Accession Number : ADA268398


Title :   The Effects of Luminance Boundaries on Color Perception


Descriptive Note : Final rept. 15 Mar 1989-14 Jan 1993


Corporate Author : HARVARD UNIV CAMBRIDGE MA DIV OF APPLIED SCIENCES


Personal Author(s) : Kronauer, Richard E ; Stromeyer, III, Charles F ; Chaparro, Alex


Full Text : https://apps.dtic.mil/dtic/tr/fulltext/u2/a268398.pdf


Report Date : 20 Jul 1993


Pagination or Media Count : 40


Abstract : The luminance and red-green chromatic detection mechanisms respond to, respectively, the sum and difference of the long-wave (L) and middle-wave (M) cone contrast signals. The most-detectable stimulus is not a small patch of luminance drifting grating, as suggested by others, but rather a small, foveal red-green chromatic flash. Even at the smallest test size examined, 2.3' diameter, the red-green mechanism is more sensitive than the luminance mechanism, which has profound implication for visual physiology. When a suprathreshold luminance flash (a pedestal) occurs coincidentally with a red- green chromatic flash, detection of color is facilitated approx. 2-fold, regardless of spot size, as shown by forced-choice results, and this constant facilitation contrasts with the much larger facilitation reported earlier for small flashes. The lack of chromatic masking by suprathreshold luminance pedestals supports the view of separable luminance and red-green detectors.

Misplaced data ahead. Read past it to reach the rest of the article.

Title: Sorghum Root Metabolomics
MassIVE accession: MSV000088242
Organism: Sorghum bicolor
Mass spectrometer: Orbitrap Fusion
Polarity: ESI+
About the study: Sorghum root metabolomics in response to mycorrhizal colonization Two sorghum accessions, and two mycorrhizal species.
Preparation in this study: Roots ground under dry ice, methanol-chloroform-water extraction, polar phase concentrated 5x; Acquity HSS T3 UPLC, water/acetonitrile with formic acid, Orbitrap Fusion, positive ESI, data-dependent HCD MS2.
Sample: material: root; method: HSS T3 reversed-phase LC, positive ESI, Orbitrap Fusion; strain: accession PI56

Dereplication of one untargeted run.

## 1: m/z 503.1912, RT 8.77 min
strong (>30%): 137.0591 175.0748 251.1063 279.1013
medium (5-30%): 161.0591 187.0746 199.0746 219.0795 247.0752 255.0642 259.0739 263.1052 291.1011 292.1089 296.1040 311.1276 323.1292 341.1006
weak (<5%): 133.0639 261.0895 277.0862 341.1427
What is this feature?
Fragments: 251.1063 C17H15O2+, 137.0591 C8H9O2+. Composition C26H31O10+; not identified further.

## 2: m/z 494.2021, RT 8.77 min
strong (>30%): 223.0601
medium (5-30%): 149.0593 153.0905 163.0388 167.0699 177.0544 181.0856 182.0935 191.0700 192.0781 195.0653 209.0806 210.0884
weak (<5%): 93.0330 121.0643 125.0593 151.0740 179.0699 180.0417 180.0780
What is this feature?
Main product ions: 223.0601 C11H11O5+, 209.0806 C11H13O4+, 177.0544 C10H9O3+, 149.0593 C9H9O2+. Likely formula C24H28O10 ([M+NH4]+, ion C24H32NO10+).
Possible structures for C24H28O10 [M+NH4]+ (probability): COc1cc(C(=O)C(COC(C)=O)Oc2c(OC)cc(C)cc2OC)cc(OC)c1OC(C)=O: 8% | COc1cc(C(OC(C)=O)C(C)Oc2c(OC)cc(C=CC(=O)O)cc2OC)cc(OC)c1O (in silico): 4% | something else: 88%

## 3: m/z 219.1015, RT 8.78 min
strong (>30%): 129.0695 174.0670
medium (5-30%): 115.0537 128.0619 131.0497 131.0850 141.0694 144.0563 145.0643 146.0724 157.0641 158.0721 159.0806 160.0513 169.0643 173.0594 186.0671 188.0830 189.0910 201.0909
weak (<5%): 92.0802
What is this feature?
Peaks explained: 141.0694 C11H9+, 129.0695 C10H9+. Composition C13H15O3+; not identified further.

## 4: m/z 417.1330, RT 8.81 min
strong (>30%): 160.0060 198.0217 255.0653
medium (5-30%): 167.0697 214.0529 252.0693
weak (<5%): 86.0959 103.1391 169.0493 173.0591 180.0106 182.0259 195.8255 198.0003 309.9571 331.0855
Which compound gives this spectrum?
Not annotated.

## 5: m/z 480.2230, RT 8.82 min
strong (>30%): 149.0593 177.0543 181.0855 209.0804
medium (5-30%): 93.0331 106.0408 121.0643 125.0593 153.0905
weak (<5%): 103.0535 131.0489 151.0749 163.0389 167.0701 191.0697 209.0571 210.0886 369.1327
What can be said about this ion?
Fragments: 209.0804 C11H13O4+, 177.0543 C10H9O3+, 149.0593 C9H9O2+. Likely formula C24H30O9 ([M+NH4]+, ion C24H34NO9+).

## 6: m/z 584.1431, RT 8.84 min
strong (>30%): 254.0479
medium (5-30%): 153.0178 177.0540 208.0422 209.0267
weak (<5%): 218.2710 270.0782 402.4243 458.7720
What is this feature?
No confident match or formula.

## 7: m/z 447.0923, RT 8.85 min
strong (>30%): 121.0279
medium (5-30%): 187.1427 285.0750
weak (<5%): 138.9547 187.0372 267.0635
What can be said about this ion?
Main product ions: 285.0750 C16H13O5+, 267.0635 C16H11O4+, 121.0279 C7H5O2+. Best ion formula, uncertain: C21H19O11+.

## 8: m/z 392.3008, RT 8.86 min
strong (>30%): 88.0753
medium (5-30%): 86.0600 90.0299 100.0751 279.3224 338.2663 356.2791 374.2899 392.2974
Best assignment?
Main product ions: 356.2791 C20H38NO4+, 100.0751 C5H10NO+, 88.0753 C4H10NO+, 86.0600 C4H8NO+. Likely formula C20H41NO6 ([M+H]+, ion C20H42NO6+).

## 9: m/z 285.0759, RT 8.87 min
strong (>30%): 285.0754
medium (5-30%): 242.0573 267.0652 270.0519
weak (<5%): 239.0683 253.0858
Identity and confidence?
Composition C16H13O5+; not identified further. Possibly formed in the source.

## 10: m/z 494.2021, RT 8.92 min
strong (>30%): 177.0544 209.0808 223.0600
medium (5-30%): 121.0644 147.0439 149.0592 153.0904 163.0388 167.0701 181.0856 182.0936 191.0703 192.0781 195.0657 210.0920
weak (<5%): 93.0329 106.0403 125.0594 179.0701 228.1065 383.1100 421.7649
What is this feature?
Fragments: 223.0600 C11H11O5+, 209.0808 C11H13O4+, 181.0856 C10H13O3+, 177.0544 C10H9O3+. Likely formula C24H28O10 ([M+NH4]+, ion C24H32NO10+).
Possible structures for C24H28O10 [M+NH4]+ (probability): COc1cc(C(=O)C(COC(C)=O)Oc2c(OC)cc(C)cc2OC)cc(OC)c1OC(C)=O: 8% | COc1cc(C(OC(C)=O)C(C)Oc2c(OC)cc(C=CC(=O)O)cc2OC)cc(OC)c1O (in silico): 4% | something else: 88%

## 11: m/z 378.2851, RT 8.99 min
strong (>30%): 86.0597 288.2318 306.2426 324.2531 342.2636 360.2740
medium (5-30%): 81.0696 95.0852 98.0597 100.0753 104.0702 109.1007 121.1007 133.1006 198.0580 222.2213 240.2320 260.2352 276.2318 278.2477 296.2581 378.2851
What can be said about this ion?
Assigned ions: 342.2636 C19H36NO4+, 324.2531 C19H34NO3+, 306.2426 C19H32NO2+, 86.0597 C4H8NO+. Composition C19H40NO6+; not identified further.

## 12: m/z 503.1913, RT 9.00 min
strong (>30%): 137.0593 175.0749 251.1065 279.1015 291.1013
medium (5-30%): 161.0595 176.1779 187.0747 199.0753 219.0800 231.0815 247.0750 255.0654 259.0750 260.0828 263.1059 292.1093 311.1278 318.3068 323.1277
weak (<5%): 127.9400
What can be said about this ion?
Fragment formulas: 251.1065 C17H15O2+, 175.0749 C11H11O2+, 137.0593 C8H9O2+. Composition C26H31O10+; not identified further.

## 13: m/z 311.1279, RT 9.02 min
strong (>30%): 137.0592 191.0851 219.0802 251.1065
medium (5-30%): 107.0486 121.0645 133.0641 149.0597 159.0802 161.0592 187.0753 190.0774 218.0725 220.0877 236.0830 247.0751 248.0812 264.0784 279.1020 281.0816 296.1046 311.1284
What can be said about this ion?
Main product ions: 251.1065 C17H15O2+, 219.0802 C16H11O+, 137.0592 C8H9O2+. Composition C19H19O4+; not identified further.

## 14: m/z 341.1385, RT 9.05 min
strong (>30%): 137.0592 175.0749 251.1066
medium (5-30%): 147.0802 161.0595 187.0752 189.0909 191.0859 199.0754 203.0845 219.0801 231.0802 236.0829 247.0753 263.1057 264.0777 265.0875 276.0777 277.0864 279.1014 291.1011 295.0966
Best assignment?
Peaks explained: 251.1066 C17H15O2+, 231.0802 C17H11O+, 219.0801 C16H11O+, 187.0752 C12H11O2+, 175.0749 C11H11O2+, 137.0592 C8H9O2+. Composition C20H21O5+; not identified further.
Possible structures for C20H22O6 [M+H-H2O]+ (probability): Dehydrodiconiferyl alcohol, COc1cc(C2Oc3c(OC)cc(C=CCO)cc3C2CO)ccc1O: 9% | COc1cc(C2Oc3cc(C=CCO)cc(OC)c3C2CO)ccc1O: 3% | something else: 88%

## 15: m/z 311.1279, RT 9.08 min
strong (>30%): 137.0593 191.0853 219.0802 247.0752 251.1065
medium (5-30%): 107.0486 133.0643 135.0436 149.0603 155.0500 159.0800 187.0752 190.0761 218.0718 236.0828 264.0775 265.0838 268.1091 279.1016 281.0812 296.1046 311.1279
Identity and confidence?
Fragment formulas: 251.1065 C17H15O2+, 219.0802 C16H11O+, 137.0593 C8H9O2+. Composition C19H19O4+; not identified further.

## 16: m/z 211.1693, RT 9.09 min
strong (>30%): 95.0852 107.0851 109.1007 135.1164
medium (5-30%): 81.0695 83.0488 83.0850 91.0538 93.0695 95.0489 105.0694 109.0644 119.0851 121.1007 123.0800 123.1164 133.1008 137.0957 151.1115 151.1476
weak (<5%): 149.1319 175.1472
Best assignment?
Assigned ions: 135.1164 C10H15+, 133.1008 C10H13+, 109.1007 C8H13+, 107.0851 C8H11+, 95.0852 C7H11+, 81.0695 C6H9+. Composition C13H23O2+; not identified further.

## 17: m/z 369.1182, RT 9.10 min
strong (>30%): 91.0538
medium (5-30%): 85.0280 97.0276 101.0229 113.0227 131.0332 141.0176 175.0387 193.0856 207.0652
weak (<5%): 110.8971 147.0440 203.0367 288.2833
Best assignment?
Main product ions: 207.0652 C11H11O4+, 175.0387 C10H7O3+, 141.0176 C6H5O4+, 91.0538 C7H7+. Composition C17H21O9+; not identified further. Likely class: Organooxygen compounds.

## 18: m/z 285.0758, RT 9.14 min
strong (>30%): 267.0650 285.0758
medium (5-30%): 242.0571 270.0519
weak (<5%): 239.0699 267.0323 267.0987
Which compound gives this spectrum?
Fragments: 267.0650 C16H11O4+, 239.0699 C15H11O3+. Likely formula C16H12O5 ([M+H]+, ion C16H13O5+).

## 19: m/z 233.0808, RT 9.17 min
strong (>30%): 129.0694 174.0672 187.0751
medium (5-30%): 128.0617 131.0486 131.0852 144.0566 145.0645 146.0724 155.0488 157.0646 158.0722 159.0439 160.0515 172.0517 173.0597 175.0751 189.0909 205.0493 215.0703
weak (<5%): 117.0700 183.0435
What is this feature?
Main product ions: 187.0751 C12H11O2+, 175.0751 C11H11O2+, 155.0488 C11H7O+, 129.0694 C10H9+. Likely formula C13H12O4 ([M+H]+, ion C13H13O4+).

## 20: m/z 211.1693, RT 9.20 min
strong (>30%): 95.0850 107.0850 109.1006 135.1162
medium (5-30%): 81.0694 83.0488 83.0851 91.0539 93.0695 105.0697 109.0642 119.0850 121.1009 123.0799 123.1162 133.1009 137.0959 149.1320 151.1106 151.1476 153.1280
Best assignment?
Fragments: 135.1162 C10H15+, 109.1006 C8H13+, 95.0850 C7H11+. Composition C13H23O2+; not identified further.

Descriptors :   *VISUAL PERCEPTION , *LUMINANCE , *COLOR VISION , TEST AND EVALUATION , CONTRAST , DETECTION , RED(COLOR) , MOTION , FLASHES , PERIPHERAL VISION , MASKING , GREEN(COLOR) , THRESHOLDS(PHYSIOLOGY) , GRATINGS(SPECTRA) , SIGNALS , COLORS , RETINA


Subject Categories : Anatomy and Physiology
      Optics


Distribution Statement : APPROVED FOR PUBLIC RELEASE